PS  Happy color day!!!

Friday, December 27, 2019

What can we learn from the Gees Bend quilts?

Our local art museum (GMOA) recently had a great quilt show...the quilts of Mary Lee Bendolph (1935-)
Mary Bendolph is one of the original Gee's Bend quilters, an example of the African American movement in quilting that began in isolated small communities where there was a supply of fabric (usually offcuts from a factory) and not much other industry.  (Oakland in CA was another area where this kind of quilting spontaneously appeared).
The ladies of Gee's Bend - a small town in a bend of the Alabama river between Alabama and Georgia - began a Freedom Quilting Bee, a craft co-operative,  during the 1960s.

Quilt making took place between planting and harvesting periods during the year when there was not so much field work and the ladies got together to sew and chat and sing and support one another.

Mary Bendolph learned more traditional patterns the Log Cabin variation above (usually known as Courthouse Steps)...but gradually began to develop her own style.  This was much more dynamic and experimental.  Experimentation was the key - don't just copy a traditional pattern, play with it!

Cut it up and rearrange it, try a different orientation, add on another strip!
don't be afraid to be bold and strong.  sometimes that is just what is necessary to make a statement.
And the pieces became more and more individual:

How inviting and encouraging this looks - commanding a whole wall of the gallery! Obviously nothing else could hold up next to its vigor.  So don't be afraid...don't be timid...let the colors and the shapes sing.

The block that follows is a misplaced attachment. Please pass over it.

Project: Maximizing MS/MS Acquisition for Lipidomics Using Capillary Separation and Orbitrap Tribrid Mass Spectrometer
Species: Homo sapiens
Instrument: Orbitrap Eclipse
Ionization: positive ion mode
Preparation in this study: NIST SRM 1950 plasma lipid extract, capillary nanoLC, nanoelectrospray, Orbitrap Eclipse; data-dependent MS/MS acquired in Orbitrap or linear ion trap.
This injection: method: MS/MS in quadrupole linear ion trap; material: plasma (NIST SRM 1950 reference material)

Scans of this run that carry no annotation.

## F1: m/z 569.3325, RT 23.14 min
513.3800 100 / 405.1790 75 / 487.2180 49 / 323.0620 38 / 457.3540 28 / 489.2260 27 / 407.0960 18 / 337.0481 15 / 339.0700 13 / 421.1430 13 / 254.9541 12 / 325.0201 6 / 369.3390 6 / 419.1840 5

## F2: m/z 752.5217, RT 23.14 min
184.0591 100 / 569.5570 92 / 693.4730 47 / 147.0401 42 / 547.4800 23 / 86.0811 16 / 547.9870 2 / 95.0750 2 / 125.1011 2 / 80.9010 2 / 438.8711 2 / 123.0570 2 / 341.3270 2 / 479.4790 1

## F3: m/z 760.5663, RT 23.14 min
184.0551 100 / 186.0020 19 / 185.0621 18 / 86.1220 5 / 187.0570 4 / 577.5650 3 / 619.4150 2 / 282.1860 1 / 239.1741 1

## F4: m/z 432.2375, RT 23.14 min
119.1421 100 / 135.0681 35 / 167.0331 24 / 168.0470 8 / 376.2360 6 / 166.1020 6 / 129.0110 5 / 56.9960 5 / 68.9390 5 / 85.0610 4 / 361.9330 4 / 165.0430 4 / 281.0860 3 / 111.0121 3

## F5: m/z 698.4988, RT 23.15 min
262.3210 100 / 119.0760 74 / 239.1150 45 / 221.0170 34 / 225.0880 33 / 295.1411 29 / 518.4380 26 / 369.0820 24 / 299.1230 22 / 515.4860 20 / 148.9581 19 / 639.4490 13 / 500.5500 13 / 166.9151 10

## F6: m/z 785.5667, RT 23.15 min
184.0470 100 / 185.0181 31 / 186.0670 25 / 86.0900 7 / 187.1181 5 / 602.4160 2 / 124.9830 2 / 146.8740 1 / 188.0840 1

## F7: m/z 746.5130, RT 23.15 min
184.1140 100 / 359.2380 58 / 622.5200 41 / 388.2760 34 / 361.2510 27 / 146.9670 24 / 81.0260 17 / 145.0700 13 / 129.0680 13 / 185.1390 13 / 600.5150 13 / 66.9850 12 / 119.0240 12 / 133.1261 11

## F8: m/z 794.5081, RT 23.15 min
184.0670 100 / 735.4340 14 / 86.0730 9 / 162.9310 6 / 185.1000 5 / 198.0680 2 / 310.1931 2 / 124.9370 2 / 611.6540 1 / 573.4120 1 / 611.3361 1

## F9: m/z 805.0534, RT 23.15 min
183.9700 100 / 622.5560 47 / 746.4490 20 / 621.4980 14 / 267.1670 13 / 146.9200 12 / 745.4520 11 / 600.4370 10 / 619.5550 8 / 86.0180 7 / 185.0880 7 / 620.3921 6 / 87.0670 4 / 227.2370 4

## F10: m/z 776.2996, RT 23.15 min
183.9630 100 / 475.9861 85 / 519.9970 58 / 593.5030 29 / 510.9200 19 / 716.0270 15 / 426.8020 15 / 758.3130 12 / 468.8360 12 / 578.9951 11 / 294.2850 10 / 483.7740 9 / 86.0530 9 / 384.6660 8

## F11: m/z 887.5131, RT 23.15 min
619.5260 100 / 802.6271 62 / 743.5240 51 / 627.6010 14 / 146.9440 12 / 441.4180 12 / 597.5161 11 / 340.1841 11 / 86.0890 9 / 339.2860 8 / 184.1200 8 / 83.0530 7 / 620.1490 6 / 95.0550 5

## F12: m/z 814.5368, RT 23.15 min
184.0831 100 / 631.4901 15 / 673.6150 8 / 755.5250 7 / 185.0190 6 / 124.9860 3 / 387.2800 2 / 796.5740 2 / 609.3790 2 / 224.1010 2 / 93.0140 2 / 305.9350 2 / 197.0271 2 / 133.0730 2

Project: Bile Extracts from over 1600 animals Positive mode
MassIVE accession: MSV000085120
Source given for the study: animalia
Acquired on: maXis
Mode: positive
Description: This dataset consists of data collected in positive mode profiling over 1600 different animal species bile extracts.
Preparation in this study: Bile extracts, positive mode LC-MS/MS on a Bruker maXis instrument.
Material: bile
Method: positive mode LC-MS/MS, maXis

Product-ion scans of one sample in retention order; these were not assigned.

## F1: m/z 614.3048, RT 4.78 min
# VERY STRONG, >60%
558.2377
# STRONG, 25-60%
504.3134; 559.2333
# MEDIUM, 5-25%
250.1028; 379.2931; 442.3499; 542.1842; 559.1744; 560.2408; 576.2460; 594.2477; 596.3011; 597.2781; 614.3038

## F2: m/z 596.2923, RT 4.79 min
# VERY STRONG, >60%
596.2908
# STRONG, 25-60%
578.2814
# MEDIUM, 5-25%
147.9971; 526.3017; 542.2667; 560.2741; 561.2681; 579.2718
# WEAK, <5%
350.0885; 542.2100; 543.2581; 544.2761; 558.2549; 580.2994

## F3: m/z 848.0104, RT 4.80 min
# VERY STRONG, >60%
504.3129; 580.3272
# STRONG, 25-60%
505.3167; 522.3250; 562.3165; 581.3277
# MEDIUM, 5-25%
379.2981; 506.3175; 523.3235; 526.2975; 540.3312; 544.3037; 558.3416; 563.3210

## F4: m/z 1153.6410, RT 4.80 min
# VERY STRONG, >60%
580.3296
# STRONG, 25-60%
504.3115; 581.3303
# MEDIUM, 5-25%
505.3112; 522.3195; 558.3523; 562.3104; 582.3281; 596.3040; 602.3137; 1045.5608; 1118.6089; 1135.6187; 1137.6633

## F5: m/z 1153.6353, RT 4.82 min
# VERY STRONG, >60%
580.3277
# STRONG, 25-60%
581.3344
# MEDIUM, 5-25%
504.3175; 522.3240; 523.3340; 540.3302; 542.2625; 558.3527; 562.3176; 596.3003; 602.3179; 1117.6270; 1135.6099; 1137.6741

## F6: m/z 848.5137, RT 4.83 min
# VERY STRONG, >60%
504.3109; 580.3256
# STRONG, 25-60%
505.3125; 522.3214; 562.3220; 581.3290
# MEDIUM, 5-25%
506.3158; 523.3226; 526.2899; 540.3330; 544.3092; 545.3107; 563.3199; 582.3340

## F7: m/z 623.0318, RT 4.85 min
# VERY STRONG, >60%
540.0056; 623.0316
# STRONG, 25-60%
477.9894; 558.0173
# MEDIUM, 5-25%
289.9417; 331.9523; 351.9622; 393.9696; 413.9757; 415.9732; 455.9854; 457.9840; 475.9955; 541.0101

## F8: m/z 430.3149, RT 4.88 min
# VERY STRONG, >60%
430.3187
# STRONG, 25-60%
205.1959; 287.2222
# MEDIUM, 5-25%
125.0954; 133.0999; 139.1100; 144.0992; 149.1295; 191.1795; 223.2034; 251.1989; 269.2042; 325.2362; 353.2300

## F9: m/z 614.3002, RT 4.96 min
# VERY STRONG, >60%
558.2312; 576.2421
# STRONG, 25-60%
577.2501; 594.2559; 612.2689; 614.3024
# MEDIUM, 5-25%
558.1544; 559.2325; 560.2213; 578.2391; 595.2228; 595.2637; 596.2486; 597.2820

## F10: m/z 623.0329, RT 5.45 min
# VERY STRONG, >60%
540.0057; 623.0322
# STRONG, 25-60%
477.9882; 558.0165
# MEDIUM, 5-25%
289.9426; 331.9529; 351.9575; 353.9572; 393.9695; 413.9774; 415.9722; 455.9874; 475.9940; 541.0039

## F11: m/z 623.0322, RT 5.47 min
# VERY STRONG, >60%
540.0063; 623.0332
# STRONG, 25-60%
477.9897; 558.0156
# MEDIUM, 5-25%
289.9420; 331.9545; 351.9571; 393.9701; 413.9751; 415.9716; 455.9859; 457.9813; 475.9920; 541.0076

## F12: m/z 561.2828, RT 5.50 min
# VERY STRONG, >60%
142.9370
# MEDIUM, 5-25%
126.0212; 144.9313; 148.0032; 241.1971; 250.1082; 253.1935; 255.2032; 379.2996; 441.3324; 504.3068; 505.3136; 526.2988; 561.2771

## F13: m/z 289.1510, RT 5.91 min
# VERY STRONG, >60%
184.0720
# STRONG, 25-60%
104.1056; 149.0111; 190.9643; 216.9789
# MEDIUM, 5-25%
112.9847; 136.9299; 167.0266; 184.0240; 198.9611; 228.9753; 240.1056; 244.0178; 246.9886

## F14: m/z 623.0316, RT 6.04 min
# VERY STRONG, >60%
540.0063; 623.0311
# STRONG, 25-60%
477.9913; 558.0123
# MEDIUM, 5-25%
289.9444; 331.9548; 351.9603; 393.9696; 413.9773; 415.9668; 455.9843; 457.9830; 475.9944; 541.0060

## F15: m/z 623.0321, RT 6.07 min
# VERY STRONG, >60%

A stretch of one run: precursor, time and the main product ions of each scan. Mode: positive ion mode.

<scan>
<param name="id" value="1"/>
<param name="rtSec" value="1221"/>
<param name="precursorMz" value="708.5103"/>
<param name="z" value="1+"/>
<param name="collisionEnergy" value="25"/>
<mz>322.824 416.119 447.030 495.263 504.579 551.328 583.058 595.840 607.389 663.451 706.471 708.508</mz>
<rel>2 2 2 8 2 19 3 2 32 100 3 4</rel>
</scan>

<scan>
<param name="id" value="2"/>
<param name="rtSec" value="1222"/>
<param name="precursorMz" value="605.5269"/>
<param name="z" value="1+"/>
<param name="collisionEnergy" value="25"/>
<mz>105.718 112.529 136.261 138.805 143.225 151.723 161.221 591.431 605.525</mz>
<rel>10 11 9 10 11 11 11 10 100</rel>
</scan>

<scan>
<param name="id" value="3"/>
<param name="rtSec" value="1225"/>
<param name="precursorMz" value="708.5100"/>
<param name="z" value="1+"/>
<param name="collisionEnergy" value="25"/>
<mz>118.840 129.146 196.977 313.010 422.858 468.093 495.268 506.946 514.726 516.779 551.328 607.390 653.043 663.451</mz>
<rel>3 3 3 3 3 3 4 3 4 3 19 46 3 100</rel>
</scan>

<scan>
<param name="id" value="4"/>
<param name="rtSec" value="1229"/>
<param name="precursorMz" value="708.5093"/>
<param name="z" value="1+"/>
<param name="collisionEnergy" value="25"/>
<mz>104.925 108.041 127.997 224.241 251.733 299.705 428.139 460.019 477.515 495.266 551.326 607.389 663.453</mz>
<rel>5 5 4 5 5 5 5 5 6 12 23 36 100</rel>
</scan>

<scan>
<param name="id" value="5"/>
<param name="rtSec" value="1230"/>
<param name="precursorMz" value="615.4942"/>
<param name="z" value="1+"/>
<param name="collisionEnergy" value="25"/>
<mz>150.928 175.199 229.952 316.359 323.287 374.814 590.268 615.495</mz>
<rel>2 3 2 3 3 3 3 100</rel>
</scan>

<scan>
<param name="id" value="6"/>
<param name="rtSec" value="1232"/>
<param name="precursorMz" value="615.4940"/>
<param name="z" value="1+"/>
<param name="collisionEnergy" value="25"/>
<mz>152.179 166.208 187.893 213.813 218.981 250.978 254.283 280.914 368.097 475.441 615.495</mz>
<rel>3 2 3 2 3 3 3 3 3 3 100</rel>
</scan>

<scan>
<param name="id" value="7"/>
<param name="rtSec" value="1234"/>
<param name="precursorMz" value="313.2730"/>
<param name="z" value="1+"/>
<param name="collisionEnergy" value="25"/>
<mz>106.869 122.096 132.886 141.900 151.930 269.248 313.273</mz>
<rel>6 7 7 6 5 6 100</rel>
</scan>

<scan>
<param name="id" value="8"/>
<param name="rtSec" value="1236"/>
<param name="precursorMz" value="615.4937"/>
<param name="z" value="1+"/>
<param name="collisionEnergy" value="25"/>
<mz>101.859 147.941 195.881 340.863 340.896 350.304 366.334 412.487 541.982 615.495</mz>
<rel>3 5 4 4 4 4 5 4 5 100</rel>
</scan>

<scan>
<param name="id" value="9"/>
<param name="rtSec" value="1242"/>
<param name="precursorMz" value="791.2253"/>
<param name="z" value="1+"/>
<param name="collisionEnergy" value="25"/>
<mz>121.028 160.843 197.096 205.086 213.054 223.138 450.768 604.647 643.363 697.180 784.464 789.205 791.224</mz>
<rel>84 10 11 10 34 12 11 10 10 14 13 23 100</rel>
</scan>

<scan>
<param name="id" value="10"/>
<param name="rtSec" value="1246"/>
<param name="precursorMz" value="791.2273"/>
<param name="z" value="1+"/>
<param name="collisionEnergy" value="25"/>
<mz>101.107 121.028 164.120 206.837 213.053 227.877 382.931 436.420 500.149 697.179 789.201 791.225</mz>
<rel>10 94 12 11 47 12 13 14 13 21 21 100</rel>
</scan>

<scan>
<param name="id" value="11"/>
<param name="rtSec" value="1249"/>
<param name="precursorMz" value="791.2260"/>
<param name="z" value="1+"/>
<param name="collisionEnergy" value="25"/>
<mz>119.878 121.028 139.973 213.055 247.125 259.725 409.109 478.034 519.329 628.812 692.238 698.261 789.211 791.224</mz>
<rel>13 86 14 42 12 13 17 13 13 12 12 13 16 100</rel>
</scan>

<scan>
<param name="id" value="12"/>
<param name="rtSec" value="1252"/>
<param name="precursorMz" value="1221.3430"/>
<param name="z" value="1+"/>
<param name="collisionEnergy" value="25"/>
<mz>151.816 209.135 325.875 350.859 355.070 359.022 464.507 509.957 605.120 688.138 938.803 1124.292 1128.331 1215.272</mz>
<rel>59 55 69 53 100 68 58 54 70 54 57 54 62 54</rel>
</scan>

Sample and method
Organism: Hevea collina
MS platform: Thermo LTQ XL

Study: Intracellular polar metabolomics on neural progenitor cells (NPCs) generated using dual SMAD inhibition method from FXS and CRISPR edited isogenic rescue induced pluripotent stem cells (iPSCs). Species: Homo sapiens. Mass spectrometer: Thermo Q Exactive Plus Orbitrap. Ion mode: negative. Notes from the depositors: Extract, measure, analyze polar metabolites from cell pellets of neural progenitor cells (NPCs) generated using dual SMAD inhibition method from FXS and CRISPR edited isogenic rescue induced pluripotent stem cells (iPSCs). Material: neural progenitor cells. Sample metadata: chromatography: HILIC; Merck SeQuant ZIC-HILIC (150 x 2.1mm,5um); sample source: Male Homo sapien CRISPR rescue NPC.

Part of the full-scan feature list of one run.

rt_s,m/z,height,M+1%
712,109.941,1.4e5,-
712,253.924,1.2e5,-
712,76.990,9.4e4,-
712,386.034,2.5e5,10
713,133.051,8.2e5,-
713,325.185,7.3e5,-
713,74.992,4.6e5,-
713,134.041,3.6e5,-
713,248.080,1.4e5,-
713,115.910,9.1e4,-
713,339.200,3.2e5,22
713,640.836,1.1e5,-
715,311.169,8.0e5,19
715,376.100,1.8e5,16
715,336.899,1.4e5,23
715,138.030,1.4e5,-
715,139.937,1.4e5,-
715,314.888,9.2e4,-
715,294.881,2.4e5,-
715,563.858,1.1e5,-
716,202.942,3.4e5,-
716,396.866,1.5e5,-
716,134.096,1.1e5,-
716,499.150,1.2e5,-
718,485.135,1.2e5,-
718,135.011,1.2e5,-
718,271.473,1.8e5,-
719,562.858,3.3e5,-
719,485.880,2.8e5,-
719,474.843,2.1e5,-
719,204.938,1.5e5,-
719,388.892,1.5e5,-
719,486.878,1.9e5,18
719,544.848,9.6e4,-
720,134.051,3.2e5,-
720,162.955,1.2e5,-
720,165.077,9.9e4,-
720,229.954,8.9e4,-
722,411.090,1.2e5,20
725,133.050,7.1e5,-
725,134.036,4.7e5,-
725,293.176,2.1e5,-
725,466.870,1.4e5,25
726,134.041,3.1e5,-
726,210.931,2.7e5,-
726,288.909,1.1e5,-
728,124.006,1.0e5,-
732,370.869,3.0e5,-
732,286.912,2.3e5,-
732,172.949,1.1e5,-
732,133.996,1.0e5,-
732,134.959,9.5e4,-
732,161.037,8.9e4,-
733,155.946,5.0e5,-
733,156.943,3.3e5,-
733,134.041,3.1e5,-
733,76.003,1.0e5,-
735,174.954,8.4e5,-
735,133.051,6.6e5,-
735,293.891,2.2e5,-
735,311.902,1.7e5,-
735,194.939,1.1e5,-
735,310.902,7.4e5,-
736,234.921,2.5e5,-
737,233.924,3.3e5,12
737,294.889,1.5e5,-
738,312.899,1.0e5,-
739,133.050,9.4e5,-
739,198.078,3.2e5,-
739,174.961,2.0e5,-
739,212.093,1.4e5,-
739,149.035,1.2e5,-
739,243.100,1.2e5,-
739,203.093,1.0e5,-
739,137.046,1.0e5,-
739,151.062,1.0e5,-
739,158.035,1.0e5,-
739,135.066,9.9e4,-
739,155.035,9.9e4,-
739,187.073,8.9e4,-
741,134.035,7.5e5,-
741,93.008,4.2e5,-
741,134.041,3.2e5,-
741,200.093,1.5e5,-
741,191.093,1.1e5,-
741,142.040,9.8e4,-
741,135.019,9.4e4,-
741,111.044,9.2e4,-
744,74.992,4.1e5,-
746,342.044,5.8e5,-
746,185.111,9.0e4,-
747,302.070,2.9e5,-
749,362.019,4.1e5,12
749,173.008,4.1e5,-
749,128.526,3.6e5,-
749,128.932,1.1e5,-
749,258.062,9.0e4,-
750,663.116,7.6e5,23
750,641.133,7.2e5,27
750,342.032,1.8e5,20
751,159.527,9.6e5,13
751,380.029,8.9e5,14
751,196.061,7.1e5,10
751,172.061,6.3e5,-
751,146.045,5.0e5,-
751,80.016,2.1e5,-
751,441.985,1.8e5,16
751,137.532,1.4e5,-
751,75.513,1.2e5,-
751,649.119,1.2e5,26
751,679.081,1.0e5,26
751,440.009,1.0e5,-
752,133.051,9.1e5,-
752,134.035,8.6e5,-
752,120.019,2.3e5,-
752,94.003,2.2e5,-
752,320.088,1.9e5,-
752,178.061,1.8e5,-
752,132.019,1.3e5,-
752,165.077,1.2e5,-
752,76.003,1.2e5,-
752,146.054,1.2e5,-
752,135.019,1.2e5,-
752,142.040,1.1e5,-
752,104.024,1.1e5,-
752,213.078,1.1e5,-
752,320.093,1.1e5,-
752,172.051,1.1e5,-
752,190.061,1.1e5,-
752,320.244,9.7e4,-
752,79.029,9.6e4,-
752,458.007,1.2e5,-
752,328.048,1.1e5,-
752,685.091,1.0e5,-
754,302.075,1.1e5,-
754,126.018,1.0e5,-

Work large and confidently.

Begin with one idea, then enlarge it as you go around...and around...note how the sky and the sunshine blazed their way into this quilt!

More sky...but overall a cooler palette and a more controlled outcome...d'you prefer that? or not?

well actually it was a rather cool rainy day outside, but very pleasant...I love the winter colors here in the south-east:  here are a few more picture of the area around the museum - VERy different from these vibrant quilts:

so - tell me - what do you learn from the Gees Bend quilts?  There are many many more examples on line of course...and a beautiful giant catalogue from the first show that travelled around the country - I saw it in New York several years ago...great to have this one right on my doorstep!

And, if you have been, thanks for reading!!!
Love to have your comments.....

Monday, December 16, 2019

from Photo to artwork

so Ellen asked me if I copied the photo literally when making a quilt or a painting....

I never did copy anything literally.

With a quilt I would take the photo, and make a sketch of it..a simple sketch, no fancy drawing!